Prev NEXT  


Elvis Presley Songs

Baby Let's Play House

"Baby Let's Play House," Elvis Presley's fourth single for Sun Records, recorded on February 5, 1955, was Presley’s effort to chart nationally. Backed by "I'm Left, You're Right, She's Gone" on the flip side, the song stayed on Billboard's country chart for ten weeks, reaching number ten.

Rhythm-and-blues singer Arthur Gunter had written and recorded the song in 1954, basing it on country singer Eddy Arnold's 1951 hit, "I Want to Play House with You." Being a rhythm-and-blues reworking of a country-western song, "Baby Let's Play House" was perfect for Elvis' rockabilly repertoire. Gunter himself had been influenced by rockabilly artists, and he made a good model for Elvis, who had purchased a copy of Gunter's version the previous December at the House of Records in Memphis.

Elvis made the song his own with the inclusion of the syncopated phrasing "babe-babe-baby" in the verse. He also tinkered with the lyrics, changing "You may have religion" to "You may drive a pink Cadillac" -- a humorous foretelling of the car that he would come to be identified with.

Sam Phillips added drums to the recording session for the song, marking the first time drums were used on a Presley single. As the song received national exposure, it was called a country song in trade publications, and few connected it with the relatively unknown rhythm-and-blues artist who had inspired Elvis.

Elvis added "Baby Let's Play House" and "I'm Left, You're Right, She's Gone" to his act in the spring of 1955. About this time, his popularity was rapidly increasing because of his appearances on the Louisiana Hayride radio show and because of touring across the South with ever-larger country-western shows. Elvis sang "Baby Let's Play House" on his second appearance on Stage Show on February 4, 1956, just as his sensual performing style was beginning to create a national controversy.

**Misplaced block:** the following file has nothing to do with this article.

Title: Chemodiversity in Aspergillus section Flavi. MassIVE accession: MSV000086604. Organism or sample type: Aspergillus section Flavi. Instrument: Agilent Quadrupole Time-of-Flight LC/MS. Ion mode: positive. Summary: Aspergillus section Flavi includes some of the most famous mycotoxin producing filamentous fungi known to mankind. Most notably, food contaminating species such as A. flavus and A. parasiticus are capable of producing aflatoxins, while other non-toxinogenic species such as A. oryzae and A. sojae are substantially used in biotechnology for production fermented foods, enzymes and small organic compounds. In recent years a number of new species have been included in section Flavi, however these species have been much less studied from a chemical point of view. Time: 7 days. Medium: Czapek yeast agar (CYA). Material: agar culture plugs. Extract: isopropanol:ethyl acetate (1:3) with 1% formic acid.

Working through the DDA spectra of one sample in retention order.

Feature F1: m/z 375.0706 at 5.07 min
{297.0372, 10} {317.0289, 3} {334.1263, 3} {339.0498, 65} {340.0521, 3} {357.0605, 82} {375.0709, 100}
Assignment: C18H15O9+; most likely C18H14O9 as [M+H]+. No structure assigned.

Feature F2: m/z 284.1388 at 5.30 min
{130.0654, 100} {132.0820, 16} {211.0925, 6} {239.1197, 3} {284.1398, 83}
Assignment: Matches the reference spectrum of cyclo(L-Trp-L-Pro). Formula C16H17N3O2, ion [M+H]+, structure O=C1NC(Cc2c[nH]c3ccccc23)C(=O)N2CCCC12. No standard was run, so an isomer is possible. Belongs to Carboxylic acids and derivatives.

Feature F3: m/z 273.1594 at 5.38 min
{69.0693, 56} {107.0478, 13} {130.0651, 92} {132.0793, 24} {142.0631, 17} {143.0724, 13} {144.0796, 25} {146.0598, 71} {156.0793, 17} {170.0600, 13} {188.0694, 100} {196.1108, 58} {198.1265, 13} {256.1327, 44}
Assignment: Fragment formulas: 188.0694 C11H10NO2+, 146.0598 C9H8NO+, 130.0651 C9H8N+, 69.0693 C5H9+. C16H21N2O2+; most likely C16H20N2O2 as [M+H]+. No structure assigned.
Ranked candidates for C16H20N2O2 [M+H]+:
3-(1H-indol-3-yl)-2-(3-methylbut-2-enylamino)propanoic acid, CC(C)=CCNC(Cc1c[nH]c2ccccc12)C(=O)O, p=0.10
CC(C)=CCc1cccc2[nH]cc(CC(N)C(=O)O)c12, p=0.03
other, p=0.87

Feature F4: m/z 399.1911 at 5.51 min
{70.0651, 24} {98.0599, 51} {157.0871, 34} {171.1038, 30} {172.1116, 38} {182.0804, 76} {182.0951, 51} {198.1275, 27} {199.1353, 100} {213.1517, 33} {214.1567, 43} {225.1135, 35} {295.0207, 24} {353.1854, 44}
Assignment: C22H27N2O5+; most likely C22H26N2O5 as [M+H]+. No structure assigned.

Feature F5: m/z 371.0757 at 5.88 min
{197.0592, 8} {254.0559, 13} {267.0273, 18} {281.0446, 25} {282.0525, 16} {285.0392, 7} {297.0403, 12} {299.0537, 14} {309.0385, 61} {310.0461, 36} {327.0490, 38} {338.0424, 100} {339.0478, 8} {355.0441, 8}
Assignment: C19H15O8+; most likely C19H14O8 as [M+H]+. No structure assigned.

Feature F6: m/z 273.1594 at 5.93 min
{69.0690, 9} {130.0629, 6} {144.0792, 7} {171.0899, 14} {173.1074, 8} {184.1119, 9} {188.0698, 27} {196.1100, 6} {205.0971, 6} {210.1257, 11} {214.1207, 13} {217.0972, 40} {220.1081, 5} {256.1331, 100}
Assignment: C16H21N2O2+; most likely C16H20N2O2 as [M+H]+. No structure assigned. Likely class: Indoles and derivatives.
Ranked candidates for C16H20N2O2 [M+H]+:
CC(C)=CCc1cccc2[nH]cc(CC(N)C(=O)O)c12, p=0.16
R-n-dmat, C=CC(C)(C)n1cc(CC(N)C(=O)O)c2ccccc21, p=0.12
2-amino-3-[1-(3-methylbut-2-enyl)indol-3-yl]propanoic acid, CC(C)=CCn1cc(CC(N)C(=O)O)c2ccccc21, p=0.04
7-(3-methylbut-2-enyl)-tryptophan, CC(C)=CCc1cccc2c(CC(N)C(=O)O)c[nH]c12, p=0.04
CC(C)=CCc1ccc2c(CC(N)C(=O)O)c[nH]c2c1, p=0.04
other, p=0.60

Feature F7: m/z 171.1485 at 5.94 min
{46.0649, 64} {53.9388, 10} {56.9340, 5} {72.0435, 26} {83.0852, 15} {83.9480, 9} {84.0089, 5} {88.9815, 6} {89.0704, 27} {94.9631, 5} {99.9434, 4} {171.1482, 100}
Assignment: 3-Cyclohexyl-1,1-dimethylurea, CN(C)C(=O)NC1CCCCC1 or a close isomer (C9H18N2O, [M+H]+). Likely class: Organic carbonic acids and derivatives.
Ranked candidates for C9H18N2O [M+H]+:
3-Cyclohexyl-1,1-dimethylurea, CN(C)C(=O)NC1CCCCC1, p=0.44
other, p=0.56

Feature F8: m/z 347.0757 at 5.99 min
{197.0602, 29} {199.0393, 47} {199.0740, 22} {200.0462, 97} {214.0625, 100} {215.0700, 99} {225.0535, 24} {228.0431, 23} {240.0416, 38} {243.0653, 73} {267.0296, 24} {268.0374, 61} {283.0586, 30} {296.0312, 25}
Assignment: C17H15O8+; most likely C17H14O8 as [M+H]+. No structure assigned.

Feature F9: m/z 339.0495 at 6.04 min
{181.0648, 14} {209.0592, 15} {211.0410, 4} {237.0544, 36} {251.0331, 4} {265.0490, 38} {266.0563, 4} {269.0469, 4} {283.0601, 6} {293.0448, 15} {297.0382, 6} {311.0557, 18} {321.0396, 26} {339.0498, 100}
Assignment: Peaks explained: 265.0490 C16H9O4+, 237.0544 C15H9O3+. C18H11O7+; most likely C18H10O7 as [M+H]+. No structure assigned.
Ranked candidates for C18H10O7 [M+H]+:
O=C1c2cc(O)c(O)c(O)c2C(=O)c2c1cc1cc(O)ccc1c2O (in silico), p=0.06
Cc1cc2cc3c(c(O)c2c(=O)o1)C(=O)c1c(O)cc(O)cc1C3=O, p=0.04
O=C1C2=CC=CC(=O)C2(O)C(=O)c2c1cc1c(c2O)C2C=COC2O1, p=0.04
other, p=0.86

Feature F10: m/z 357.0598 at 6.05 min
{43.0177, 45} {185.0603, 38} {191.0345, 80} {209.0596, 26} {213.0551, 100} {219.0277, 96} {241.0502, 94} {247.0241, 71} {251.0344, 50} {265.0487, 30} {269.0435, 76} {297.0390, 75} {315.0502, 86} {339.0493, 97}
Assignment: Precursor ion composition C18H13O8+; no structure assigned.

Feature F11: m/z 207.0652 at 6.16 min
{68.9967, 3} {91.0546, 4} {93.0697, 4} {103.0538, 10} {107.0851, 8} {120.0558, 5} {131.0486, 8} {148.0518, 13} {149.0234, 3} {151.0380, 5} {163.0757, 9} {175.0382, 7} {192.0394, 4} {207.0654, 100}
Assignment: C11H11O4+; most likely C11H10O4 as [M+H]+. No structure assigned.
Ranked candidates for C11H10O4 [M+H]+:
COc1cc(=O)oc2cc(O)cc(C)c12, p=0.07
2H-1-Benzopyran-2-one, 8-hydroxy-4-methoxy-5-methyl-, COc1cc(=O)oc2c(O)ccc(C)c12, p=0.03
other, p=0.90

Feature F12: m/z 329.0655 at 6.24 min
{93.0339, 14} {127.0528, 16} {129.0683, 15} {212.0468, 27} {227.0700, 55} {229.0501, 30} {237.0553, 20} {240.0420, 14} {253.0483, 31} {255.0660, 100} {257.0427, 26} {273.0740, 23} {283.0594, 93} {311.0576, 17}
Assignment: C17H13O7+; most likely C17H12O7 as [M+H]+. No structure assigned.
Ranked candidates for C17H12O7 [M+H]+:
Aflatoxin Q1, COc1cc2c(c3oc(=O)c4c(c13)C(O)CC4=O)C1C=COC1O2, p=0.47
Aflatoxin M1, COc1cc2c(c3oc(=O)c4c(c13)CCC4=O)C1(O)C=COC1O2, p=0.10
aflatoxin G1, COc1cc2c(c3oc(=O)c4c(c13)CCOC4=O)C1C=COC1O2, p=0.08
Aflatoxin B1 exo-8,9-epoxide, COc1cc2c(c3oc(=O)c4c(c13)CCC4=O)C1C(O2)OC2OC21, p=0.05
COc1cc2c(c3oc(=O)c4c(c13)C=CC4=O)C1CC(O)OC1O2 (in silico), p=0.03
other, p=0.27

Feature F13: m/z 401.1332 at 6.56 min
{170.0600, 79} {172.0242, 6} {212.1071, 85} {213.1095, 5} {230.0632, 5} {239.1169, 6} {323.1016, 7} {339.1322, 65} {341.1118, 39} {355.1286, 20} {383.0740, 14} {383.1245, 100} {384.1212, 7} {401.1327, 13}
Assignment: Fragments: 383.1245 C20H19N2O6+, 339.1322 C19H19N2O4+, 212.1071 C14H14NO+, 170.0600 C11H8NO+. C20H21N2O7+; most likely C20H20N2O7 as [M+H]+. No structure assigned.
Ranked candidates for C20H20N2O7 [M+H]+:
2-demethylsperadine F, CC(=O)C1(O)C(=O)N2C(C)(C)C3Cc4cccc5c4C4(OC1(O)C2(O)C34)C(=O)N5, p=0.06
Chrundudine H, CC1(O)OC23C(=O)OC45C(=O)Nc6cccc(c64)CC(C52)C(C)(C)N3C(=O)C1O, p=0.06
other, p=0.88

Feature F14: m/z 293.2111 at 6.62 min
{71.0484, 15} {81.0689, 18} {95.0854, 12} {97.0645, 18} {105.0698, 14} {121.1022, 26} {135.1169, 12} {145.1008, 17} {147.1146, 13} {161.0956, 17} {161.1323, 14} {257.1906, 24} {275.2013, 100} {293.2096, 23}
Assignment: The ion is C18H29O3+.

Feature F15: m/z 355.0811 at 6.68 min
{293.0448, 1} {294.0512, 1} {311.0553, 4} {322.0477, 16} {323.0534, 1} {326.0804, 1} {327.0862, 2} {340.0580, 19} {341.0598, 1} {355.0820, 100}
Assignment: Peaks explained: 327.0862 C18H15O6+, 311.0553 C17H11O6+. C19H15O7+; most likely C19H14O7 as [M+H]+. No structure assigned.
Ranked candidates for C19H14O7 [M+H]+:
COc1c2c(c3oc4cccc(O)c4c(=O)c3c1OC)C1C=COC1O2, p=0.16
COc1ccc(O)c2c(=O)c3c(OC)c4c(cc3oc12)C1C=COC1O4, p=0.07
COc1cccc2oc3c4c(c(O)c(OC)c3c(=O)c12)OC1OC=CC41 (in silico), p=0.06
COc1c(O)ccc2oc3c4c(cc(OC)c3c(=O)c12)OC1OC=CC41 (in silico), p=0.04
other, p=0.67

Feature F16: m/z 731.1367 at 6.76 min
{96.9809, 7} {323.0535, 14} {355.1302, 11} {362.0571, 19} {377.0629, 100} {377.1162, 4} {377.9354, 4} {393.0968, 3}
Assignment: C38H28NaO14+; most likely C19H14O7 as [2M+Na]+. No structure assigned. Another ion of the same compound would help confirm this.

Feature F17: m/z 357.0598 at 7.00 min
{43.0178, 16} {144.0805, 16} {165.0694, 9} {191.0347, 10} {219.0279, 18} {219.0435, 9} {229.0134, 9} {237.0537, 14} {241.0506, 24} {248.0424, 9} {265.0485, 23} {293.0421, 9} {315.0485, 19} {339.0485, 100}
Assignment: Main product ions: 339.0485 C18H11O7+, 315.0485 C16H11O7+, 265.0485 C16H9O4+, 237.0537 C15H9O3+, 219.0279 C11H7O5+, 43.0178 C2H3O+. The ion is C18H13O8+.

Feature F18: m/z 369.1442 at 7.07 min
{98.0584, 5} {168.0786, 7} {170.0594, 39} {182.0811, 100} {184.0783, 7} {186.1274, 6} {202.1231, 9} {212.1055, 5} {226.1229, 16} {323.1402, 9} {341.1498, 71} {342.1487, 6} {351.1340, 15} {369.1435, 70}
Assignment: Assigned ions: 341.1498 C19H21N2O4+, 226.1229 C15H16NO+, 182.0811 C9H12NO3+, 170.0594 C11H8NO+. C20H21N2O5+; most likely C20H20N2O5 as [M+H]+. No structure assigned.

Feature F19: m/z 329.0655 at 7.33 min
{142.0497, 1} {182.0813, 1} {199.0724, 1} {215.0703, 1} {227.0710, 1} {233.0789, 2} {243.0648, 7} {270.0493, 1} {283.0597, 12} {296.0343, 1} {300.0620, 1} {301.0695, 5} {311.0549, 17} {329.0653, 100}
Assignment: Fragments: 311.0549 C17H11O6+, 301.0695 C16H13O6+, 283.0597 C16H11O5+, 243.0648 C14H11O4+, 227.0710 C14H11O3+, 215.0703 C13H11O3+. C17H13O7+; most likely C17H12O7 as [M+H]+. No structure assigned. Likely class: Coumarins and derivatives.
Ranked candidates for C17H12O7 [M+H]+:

If his hip-swinging performance on Stage Show raised eyebrows, then the lyrics to "Baby Let's Play House” added to the provocative connotation. Basically a proposition, the song is a plea from the singer to his girlfriend to return to him because he wants to "play house" with her, a slang term for an unmarried couple living or sleeping together. Despite the singer's plea, he takes a confrontational stance, telling his girl, "I'd rather see you dead than with another man."

Sun Records

Aside from

3764 Elvis Presley Boulevard
706 Union Avenue
is probably the most famous address in Memphis. There, Sam Phillips opened the doors to Sun Records in February 1952, along with the Memphis Recording Service.

Phillips had been recording such blues artists as Howlin' Wolf, B.B. King, Little Walter, Ike Turner, Little Junior Parker, and Bobby Blue Bland since 1950, but he leased those recordings to other labels, including Chess Records and RPM Records. Until Sun was established, there was no major place in the South for artists to record. After Phillips established Sun, he could release his artists on his own label.

Many know that the legendary producer recorded blues and R&B performers, but less familiar are the country singers that he began recording in 1953. He started out with the Ripley Cotton Choppers, then moved on to Doug Poindexter, Slim Rhodes, and Warren Smith.

After Elvis experienced success on the Sun label, others who would become rockabilly legends signed with Phillips, Including Jerry Lee Lewis, Carl Perkins, Johnny Cash, Roy Orbison, Charlie Rich, Conway Twitty, and Charlie Feathers. Phillips sold Sun in 1969.

To learn more about Elvis Presley, see:


Baby Let's Play House
Presley's 1955 recording of "Baby Let's Play House" stayed on the Billboard
Top Ten for ten weeks.